Building Bridges Leads to Student Success
By Eric Breier
Denise Garcia can remember a time when she had to work to get faculty to participate in an open house for the North San Diego County Bridges to the Future Program.
But, as a recent open house showed, those days are long in the past.
Nearly two dozen Cal State San Marcos faculty members participated in this year’s annual Bridges Open House, which gave students from MiraCosta College and Palomar College an opportunity to tour labs and speak with professors.
Garcia is the principal investigator and biology professor Tracey Brown is the project director on the Bridges grant, which is a partnership between CSUSM, Palomar and MiraCosta. Funded by the National Institute of General Medical Sciences, the program helps prepare underrepresented students for a seamless transition to a four-year university and a career in biomedical sciences.
There are Bridges programs throughout the country, but CSUSM’s is unique in that it is year round compared to the shorter summer stints that many other programs offer.
“We think getting students here several times a semester helps integrate them into a four-year institution and understand the culture and how things are done,” said Garcia, who is the associate dean for the College of Education, Health and Human Services.
The grant provides funding for 20 students – 10 from Palomar and 10 from MiraCosta – who each receive a stipend. Students meet with their site coordinators – Jim Gilardi at Palomar and Suzie Bailey at MiraCosta – every other Friday and participate in a variety of activities and seminars throughout the year.
Many will attend the Annual Biomedical Research Conference for Minority Students in Tampa, Fla., this month. The conference is an opportunity to learn more about science, technology, engineering and mathematics fields, and also offers sessions devoted to writing resumes, polishing interview skills and applying to graduate school.
“There’s probably 1,000 graduate school recruiters there,” Garcia said. “It’s like a Costco warehouse of graduate schools. It’s amazing for the students. And it’s all underrepresented minority science students there, so they’re seeing individuals like themselves. It becomes a great support system.”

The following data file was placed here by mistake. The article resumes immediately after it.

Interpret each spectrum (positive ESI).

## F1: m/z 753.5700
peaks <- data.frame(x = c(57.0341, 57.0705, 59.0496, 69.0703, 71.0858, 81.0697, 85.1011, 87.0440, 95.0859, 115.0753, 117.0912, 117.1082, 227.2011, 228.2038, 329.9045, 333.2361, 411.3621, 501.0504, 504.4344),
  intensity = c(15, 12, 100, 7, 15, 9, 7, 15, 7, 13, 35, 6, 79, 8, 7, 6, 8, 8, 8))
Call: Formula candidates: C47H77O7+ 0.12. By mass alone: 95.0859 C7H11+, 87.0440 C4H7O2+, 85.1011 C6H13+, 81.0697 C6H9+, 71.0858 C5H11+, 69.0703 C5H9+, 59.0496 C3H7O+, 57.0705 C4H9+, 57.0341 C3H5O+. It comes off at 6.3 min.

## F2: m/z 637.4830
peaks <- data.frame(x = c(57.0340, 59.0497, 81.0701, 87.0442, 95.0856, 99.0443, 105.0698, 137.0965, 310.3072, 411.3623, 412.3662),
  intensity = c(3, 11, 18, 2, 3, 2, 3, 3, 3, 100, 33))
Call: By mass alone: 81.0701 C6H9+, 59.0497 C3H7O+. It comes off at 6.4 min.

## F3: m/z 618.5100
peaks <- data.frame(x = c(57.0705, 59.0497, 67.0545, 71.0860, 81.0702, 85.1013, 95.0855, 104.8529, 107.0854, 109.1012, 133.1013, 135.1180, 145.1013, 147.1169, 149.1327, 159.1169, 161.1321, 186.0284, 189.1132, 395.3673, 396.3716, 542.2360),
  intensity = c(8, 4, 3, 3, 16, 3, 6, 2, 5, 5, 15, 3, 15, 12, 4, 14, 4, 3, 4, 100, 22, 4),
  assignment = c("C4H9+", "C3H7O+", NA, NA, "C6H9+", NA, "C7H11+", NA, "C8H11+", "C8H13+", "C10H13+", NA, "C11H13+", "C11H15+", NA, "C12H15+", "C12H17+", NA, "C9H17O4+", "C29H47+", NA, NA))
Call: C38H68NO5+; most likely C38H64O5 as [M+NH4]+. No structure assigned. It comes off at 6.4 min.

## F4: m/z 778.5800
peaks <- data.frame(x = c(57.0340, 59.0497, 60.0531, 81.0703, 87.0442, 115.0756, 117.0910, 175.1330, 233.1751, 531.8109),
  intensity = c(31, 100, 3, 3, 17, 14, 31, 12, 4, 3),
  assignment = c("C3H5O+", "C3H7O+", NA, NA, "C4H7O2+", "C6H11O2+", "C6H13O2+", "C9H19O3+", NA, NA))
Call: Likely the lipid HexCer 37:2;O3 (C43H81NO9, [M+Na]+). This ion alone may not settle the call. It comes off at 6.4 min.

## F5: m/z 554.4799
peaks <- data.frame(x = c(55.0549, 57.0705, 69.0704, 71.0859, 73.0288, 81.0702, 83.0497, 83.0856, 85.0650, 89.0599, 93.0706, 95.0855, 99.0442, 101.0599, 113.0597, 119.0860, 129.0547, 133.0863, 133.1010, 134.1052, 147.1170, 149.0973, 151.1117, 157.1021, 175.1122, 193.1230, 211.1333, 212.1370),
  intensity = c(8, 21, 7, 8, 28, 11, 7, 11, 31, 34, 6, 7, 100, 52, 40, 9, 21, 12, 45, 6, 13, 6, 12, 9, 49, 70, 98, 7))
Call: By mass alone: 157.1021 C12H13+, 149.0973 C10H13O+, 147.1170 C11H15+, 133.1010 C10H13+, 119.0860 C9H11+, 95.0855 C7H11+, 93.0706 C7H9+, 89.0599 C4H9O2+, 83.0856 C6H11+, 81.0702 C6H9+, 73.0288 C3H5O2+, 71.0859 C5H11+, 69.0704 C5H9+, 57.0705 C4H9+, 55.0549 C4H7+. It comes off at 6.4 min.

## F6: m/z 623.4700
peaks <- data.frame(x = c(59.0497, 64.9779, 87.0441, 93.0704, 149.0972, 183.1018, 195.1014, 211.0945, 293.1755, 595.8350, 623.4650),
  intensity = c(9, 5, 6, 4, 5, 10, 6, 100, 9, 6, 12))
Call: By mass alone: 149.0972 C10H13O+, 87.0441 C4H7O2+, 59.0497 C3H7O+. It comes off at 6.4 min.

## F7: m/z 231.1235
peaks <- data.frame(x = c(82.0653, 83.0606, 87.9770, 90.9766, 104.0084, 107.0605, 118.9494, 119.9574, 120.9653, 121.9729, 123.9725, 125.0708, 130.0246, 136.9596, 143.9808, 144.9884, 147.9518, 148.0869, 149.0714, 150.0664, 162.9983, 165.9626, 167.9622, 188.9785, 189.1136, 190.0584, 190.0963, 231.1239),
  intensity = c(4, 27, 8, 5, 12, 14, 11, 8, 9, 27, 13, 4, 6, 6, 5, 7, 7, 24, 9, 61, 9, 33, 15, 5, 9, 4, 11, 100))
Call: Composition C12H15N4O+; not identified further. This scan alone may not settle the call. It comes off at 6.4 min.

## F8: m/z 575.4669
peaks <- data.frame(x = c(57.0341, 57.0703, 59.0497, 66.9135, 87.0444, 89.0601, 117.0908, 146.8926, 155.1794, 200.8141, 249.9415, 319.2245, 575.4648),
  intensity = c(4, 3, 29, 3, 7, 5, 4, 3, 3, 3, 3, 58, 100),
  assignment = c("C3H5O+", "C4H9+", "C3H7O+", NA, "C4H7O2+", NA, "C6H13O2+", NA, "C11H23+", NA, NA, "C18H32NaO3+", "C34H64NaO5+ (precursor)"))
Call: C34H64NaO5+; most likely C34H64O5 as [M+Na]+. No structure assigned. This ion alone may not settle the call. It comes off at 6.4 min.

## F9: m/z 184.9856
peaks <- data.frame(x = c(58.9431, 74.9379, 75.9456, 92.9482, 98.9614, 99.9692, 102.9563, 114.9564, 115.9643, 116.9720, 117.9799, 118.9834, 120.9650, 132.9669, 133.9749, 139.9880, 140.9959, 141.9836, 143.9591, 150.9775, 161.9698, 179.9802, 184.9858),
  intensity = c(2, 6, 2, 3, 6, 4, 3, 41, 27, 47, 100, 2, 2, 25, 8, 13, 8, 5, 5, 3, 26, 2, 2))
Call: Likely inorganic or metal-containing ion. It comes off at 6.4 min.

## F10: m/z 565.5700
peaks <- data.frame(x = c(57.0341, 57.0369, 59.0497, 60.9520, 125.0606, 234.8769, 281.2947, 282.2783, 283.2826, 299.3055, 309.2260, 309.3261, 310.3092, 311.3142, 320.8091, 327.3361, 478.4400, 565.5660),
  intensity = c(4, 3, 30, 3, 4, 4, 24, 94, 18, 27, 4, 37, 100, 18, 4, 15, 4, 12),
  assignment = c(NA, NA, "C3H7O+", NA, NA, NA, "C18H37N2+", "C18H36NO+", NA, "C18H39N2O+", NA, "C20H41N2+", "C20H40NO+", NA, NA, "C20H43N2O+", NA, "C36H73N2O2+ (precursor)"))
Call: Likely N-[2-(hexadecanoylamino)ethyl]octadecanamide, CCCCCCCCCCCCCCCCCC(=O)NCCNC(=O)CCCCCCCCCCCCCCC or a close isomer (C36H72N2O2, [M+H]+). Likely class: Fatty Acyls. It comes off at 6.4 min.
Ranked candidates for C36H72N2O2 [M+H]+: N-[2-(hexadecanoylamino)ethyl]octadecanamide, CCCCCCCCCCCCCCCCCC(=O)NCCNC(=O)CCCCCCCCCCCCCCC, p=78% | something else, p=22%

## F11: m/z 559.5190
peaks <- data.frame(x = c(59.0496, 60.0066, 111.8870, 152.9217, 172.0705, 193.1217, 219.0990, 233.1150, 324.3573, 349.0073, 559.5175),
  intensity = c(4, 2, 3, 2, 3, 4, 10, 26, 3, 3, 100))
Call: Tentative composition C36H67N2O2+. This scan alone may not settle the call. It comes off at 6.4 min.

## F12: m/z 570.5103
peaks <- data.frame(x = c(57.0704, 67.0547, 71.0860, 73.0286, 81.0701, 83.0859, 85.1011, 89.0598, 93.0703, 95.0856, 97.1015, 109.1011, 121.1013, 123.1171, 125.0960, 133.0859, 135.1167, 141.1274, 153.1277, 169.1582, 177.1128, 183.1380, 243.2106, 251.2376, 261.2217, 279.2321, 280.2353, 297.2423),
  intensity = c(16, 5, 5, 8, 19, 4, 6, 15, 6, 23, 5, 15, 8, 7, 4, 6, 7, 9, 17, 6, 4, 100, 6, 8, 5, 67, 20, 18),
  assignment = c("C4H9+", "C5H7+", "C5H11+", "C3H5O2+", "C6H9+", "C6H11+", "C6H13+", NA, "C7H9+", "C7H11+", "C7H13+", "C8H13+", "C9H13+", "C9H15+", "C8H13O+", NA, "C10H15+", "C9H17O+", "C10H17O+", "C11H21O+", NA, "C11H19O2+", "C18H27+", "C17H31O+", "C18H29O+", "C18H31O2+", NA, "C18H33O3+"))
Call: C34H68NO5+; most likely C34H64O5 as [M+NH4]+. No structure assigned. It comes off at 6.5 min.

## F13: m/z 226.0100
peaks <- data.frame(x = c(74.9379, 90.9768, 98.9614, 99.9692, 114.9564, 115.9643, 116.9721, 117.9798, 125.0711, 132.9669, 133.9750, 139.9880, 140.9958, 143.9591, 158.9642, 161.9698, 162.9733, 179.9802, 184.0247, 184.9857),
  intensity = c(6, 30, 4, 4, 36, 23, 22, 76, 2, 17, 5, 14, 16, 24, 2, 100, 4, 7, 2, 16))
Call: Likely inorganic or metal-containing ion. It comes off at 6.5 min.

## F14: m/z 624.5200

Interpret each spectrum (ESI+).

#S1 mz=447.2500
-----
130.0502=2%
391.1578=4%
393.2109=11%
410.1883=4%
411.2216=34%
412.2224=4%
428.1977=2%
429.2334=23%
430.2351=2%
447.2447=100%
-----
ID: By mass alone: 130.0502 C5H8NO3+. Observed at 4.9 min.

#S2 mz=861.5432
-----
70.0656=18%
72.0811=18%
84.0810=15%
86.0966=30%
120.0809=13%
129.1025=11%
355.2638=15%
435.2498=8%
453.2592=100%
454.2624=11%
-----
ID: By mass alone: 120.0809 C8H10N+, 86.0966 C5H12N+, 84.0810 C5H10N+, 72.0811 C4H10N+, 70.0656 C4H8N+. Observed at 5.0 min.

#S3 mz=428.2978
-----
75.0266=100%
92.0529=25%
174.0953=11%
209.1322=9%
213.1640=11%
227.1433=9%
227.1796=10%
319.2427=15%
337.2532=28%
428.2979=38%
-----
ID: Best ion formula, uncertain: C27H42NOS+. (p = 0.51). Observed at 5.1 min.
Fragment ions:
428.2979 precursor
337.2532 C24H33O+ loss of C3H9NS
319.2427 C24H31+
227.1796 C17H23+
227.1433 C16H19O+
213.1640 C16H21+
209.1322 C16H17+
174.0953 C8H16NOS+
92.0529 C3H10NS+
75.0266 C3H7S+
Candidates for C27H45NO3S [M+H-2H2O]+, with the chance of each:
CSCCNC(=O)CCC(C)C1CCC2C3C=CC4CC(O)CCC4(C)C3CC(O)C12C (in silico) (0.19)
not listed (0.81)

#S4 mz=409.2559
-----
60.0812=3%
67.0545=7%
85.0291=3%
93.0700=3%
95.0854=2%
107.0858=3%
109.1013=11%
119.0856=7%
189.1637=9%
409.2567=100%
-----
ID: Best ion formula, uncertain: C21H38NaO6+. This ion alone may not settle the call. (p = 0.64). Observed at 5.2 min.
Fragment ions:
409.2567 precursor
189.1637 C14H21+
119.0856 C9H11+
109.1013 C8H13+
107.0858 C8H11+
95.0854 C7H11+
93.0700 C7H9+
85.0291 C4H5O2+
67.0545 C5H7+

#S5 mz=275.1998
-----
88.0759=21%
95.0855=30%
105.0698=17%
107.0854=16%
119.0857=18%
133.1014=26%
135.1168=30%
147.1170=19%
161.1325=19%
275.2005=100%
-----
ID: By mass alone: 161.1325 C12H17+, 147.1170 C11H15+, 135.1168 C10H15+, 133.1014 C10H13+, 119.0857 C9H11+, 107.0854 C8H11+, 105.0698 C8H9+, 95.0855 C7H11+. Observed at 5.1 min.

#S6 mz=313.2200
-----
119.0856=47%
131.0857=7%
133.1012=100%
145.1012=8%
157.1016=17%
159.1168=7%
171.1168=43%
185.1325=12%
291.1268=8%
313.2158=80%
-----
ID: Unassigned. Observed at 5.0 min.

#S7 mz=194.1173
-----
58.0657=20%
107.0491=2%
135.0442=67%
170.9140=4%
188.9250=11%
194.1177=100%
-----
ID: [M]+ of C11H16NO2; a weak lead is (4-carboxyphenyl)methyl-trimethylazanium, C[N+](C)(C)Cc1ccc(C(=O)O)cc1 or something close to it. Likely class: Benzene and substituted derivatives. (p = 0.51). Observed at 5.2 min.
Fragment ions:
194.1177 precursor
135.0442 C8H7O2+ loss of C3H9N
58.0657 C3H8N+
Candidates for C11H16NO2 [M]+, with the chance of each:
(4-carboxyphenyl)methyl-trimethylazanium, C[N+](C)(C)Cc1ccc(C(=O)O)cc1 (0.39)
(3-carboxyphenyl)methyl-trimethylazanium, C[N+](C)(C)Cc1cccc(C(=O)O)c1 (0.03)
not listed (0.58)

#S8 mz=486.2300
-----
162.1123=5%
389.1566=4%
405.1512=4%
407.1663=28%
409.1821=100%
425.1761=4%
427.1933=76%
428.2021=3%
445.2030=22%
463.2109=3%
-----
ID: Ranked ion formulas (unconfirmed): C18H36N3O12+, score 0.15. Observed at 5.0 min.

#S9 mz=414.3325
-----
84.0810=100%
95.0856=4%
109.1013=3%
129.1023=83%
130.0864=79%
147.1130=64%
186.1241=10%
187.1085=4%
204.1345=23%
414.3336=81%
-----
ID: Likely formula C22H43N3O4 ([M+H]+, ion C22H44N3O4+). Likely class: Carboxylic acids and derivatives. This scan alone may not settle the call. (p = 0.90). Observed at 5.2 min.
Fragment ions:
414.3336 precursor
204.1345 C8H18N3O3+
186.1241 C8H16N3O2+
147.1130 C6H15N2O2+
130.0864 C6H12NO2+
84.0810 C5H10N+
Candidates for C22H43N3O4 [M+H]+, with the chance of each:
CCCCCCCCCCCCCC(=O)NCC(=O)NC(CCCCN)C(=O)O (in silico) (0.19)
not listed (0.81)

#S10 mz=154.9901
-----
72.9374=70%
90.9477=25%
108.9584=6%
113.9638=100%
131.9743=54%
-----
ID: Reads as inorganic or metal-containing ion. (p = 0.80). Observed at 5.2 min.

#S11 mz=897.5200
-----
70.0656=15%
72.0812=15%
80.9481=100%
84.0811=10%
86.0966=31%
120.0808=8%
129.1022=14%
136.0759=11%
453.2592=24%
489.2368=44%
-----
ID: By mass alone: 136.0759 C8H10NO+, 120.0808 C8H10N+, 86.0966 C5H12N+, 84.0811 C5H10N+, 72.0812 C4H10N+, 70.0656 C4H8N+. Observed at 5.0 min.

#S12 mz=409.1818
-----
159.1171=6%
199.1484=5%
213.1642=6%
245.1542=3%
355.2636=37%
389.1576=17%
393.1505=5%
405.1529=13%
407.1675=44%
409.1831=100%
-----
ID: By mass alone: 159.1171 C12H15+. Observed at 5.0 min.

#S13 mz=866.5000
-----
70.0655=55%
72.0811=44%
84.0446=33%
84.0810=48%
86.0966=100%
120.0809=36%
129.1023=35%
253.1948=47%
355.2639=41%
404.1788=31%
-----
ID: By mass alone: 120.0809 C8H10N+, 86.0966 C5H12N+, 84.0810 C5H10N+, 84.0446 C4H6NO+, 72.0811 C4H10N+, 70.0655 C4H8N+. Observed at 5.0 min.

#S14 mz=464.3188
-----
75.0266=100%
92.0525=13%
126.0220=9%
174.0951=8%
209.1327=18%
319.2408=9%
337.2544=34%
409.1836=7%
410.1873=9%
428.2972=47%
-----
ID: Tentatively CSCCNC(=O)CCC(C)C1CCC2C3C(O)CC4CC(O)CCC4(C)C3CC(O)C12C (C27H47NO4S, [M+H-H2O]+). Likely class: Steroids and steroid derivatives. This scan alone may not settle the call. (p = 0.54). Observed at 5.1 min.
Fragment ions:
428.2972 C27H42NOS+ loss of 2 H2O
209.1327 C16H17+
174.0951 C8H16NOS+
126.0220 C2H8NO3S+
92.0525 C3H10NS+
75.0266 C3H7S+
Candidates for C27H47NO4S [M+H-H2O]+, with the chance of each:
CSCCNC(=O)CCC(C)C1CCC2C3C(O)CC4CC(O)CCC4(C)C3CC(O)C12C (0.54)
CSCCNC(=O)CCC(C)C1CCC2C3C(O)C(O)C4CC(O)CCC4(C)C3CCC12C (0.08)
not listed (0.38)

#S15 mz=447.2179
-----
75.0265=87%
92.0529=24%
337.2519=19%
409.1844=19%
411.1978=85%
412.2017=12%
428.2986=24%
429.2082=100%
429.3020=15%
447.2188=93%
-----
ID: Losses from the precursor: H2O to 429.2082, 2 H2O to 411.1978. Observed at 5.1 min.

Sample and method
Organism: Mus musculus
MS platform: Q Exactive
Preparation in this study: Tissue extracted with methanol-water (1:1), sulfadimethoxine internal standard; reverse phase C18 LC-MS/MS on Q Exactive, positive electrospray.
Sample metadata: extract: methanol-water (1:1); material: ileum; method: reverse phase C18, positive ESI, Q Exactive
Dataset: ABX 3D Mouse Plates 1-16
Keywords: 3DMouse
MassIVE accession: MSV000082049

CSUSM’s Bridges program has enjoyed tremendous success with about 98 percent of participants transferring to a four-year university and about 75 percent of those students transferring to CSUSM.
Garcia and Brown said the Office for Training, Research and Education in the Sciences (OTRES), including staff members Rita Cooper and Celia Martinez, is instrumental in assisting with the logistics of the program and coordinating with Palomar and MiraCosta.
Many Bridges participants eventually move on to CSUSM’s programs for Maximizing Access to Research Careers-Undergraduate Student Training Research (MARC U*STAR) and Research Initiative for Scientific Enhancement (RISE), which help “bridge” students to doctoral studies.
Garcia and Brown said their biggest challenge is helping the families of Bridges students understand the value of the program.
“It’s not just a challenge for our grant, but all sorts of grants,” Brown said. “A lot of participants are first-generation students, and they’re all underrepresented minorities. Even if the student themselves understand the benefits of graduate school and Ph.D.s or even bachelor’s degrees and how that will help them in their lifetime, the families, which is their support, don’t always understand it.”
Said Garcia: “They’re all very motivated and they’re all great kids. They just have outside commitments and pressures that we have to navigate very sensitively.”
The Bridges grant runs over a five-year cycle, and Brown said they are looking for ways to incorporate the families into the program for the next funding cycle. One idea is to hold an open house for the families of Bridges students.
The student open house has certainly been a big hit. Not only has it gained widespread popularity among CSUSM faculty, but it has shown students the research and lab opportunities available to them. It also allows students to connect with peers who have been through the program.
“Their peers say, ‘I was you two years ago. Look where I am now,’ ” Brown said. “They see that and it makes it more tangible for them.”
The program has had 11 students go on to complete their Ph.D. with another 13 enrolled in a Ph.D. program. It has also seen 24 students earn their master’s.
“The statistics show that it has been a huge success,” said Garcia, who was a first-generation college student herself. “We’re looking to write more grants to hopefully scale it up for students in other academic areas. The success is amazing.”